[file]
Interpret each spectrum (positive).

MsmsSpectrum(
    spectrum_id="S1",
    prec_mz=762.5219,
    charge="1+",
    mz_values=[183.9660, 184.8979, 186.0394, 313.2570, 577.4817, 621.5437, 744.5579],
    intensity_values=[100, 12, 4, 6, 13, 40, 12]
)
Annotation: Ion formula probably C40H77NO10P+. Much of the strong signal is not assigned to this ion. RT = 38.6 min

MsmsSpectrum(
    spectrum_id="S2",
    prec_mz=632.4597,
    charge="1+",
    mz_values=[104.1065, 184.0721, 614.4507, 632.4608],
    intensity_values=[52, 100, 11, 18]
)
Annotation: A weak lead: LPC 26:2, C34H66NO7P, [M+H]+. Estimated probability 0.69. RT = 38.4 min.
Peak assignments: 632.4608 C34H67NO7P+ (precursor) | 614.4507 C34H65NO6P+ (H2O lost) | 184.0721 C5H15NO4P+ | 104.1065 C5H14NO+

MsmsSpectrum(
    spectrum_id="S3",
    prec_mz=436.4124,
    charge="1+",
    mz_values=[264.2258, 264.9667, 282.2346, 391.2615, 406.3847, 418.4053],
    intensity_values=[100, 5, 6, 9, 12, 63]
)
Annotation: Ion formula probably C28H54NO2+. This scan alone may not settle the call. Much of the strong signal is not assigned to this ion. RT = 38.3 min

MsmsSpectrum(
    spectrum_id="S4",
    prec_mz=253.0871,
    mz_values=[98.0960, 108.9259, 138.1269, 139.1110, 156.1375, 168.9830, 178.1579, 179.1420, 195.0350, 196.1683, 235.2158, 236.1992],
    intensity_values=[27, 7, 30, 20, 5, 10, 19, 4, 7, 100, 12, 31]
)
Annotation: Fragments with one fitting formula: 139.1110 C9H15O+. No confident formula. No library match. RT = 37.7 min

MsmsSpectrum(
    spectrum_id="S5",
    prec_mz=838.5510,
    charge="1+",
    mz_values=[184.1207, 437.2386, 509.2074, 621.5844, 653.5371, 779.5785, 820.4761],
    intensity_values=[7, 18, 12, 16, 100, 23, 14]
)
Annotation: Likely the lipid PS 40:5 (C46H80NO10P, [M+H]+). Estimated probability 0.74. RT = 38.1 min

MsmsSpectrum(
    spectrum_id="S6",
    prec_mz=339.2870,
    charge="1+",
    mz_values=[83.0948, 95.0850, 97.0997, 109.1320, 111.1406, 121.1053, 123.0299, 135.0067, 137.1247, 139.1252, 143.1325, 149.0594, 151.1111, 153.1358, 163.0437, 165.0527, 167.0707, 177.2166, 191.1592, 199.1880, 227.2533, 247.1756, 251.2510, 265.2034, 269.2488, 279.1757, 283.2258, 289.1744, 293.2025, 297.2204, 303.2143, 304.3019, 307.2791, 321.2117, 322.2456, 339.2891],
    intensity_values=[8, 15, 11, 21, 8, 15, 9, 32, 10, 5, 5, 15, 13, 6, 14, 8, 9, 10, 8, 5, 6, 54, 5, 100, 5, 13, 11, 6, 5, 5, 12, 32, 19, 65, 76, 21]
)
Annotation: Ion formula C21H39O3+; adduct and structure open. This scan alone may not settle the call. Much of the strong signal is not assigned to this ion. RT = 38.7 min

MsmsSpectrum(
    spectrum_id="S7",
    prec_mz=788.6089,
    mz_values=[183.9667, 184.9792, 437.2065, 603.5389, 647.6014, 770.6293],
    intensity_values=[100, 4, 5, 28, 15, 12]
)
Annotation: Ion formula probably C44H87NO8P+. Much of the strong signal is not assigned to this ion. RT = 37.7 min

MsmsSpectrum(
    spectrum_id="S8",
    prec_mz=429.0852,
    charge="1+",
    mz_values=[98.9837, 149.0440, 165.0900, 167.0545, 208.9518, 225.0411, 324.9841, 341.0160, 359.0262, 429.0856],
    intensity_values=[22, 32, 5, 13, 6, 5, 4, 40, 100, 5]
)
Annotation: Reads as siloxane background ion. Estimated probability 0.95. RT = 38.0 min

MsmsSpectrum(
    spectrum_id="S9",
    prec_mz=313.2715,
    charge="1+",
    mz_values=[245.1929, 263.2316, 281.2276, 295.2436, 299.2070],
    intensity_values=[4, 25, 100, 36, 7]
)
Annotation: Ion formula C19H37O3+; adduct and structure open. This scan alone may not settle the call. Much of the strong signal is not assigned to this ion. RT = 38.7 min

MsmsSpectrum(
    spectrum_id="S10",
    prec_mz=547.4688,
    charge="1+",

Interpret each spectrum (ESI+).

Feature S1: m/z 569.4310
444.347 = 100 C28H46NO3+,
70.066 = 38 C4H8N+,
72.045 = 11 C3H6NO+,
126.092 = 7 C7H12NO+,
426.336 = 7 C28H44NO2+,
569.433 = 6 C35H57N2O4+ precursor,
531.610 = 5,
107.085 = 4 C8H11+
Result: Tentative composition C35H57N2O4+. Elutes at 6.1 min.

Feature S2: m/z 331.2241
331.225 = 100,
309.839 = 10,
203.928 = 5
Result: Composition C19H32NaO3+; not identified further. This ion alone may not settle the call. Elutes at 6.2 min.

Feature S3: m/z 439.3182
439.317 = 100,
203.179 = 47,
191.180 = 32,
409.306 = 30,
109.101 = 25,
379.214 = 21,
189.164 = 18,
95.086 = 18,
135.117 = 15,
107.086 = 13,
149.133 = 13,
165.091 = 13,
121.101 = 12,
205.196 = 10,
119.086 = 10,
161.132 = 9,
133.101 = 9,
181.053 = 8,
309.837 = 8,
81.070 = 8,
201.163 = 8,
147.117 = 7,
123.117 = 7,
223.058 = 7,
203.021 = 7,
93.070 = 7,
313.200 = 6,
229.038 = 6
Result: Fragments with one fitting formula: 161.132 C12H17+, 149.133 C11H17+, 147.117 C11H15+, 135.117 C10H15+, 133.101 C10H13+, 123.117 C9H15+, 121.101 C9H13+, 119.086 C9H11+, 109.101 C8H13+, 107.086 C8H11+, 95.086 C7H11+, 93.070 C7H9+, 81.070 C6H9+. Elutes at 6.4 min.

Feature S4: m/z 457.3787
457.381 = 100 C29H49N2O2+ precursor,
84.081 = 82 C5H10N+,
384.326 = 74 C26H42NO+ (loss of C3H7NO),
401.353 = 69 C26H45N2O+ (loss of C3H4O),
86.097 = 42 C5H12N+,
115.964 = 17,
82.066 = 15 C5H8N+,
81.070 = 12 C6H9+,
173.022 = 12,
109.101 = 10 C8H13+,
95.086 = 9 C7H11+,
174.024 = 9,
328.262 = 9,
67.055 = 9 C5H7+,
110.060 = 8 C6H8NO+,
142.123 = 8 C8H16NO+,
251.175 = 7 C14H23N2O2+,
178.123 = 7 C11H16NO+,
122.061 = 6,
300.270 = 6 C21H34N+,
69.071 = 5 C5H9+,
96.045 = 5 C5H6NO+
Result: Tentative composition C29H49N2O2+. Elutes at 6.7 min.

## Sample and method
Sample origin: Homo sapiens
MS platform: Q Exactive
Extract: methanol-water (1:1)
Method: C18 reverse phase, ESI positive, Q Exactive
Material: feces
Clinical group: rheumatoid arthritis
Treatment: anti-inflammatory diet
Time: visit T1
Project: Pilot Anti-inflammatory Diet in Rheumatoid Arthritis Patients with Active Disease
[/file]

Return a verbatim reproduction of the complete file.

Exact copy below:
Interpret each spectrum (positive).

MsmsSpectrum(
    spectrum_id="S1",
    prec_mz=762.5219,
    charge="1+",
    mz_values=[183.9660, 184.8979, 186.0394, 313.2570, 577.4817, 621.5437, 744.5579],
    intensity_values=[100, 12, 4, 6, 13, 40, 12]
)
Annotation: Ion formula probably C40H77NO10P+. Much of the strong signal is not assigned to this ion. RT = 38.6 min

MsmsSpectrum(
    spectrum_id="S2",
    prec_mz=632.4597,
    charge="1+",
    mz_values=[104.1065, 184.0721, 614.4507, 632.4608],
    intensity_values=[52, 100, 11, 18]
)
Annotation: A weak lead: LPC 26:2, C34H66NO7P, [M+H]+. Estimated probability 0.69. RT = 38.4 min.
Peak assignments: 632.4608 C34H67NO7P+ (precursor) | 614.4507 C34H65NO6P+ (H2O lost) | 184.0721 C5H15NO4P+ | 104.1065 C5H14NO+

MsmsSpectrum(
    spectrum_id="S3",
    prec_mz=436.4124,
    charge="1+",
    mz_values=[264.2258, 264.9667, 282.2346, 391.2615, 406.3847, 418.4053],
    intensity_values=[100, 5, 6, 9, 12, 63]
)
Annotation: Ion formula probably C28H54NO2+. This scan alone may not settle the call. Much of the strong signal is not assigned to this ion. RT = 38.3 min

MsmsSpectrum(
    spectrum_id="S4",
    prec_mz=253.0871,
    mz_values=[98.0960, 108.9259, 138.1269, 139.1110, 156.1375, 168.9830, 178.1579, 179.1420, 195.0350, 196.1683, 235.2158, 236.1992],
    intensity_values=[27, 7, 30, 20, 5, 10, 19, 4, 7, 100, 12, 31]
)
Annotation: Fragments with one fitting formula: 139.1110 C9H15O+. No confident formula. No library match. RT = 37.7 min

MsmsSpectrum(
    spectrum_id="S5",
    prec_mz=838.5510,
    charge="1+",
    mz_values=[184.1207, 437.2386, 509.2074, 621.5844, 653.5371, 779.5785, 820.4761],
    intensity_values=[7, 18, 12, 16, 100, 23, 14]
)
Annotation: Likely the lipid PS 40:5 (C46H80NO10P, [M+H]+). Estimated probability 0.74. RT = 38.1 min

MsmsSpectrum(
    spectrum_id="S6",
    prec_mz=339.2870,
    charge="1+",
    mz_values=[83.0948, 95.0850, 97.0997, 109.1320, 111.1406, 121.1053, 123.0299, 135.0067, 137.1247, 139.1252, 143.1325, 149.0594, 151.1111, 153.1358, 163.0437, 165.0527, 167.0707, 177.2166, 191.1592, 199.1880, 227.2533, 247.1756, 251.2510, 265.2034, 269.2488, 279.1757, 283.2258, 289.1744, 293.2025, 297.2204, 303.2143, 304.3019, 307.2791, 321.2117, 322.2456, 339.2891],
    intensity_values=[8, 15, 11, 21, 8, 15, 9, 32, 10, 5, 5, 15, 13, 6, 14, 8, 9, 10, 8, 5, 6, 54, 5, 100, 5, 13, 11, 6, 5, 5, 12, 32, 19, 65, 76, 21]
)
Annotation: Ion formula C21H39O3+; adduct and structure open. This scan alone may not settle the call. Much of the strong signal is not assigned to this ion. RT = 38.7 min

MsmsSpectrum(
    spectrum_id="S7",
    prec_mz=788.6089,
    mz_values=[183.9667, 184.9792, 437.2065, 603.5389, 647.6014, 770.6293],
    intensity_values=[100, 4, 5, 28, 15, 12]
)
Annotation: Ion formula probably C44H87NO8P+. Much of the strong signal is not assigned to this ion. RT = 37.7 min

MsmsSpectrum(
    spectrum_id="S8",
    prec_mz=429.0852,
    charge="1+",
    mz_values=[98.9837, 149.0440, 165.0900, 167.0545, 208.9518, 225.0411, 324.9841, 341.0160, 359.0262, 429.0856],
    intensity_values=[22, 32, 5, 13, 6, 5, 4, 40, 100, 5]
)
Annotation: Reads as siloxane background ion. Estimated probability 0.95. RT = 38.0 min

MsmsSpectrum(
    spectrum_id="S9",
    prec_mz=313.2715,
    charge="1+",
    mz_values=[245.1929, 263.2316, 281.2276, 295.2436, 299.2070],
    intensity_values=[4, 25, 100, 36, 7]
)
Annotation: Ion formula C19H37O3+; adduct and structure open. This scan alone may not settle the call. Much of the strong signal is not assigned to this ion. RT = 38.7 min

MsmsSpectrum(
    spectrum_id="S10",
    prec_mz=547.4688,
    charge="1+",

Interpret each spectrum (ESI+).

Feature S1: m/z 569.4310
444.347 = 100 C28H46NO3+,
70.066 = 38 C4H8N+,
72.045 = 11 C3H6NO+,
126.092 = 7 C7H12NO+,
426.336 = 7 C28H44NO2+,
569.433 = 6 C35H57N2O4+ precursor,
531.610 = 5,
107.085 = 4 C8H11+
Result: Tentative composition C35H57N2O4+. Elutes at 6.1 min.

Feature S2: m/z 331.2241
331.225 = 100,
309.839 = 10,
203.928 = 5
Result: Composition C19H32NaO3+; not identified further. This ion alone may not settle the call. Elutes at 6.2 min.

Feature S3: m/z 439.3182
439.317 = 100,
203.179 = 47,
191.180 = 32,
409.306 = 30,
109.101 = 25,
379.214 = 21,
189.164 = 18,
95.086 = 18,
135.117 = 15,
107.086 = 13,
149.133 = 13,
165.091 = 13,
121.101 = 12,
205.196 = 10,
119.086 = 10,
161.132 = 9,
133.101 = 9,
181.053 = 8,
309.837 = 8,
81.070 = 8,
201.163 = 8,
147.117 = 7,
123.117 = 7,
223.058 = 7,
203.021 = 7,
93.070 = 7,
313.200 = 6,
229.038 = 6
Result: Fragments with one fitting formula: 161.132 C12H17+, 149.133 C11H17+, 147.117 C11H15+, 135.117 C10H15+, 133.101 C10H13+, 123.117 C9H15+, 121.101 C9H13+, 119.086 C9H11+, 109.101 C8H13+, 107.086 C8H11+, 95.086 C7H11+, 93.070 C7H9+, 81.070 C6H9+. Elutes at 6.4 min.

Feature S4: m/z 457.3787
457.381 = 100 C29H49N2O2+ precursor,
84.081 = 82 C5H10N+,
384.326 = 74 C26H42NO+ (loss of C3H7NO),
401.353 = 69 C26H45N2O+ (loss of C3H4O),
86.097 = 42 C5H12N+,
115.964 = 17,
82.066 = 15 C5H8N+,
81.070 = 12 C6H9+,
173.022 = 12,
109.101 = 10 C8H13+,
95.086 = 9 C7H11+,
174.024 = 9,
328.262 = 9,
67.055 = 9 C5H7+,
110.060 = 8 C6H8NO+,
142.123 = 8 C8H16NO+,
251.175 = 7 C14H23N2O2+,
178.123 = 7 C11H16NO+,
122.061 = 6,
300.270 = 6 C21H34N+,
69.071 = 5 C5H9+,
96.045 = 5 C5H6NO+
Result: Tentative composition C29H49N2O2+. Elutes at 6.7 min.

## Sample and method
Sample origin: Homo sapiens
MS platform: Q Exactive
Extract: methanol-water (1:1)
Method: C18 reverse phase, ESI positive, Q Exactive
Material: feces
Clinical group: rheumatoid arthritis
Treatment: anti-inflammatory diet
Time: visit T1
Project: Pilot Anti-inflammatory Diet in Rheumatoid Arthritis Patients with Active Disease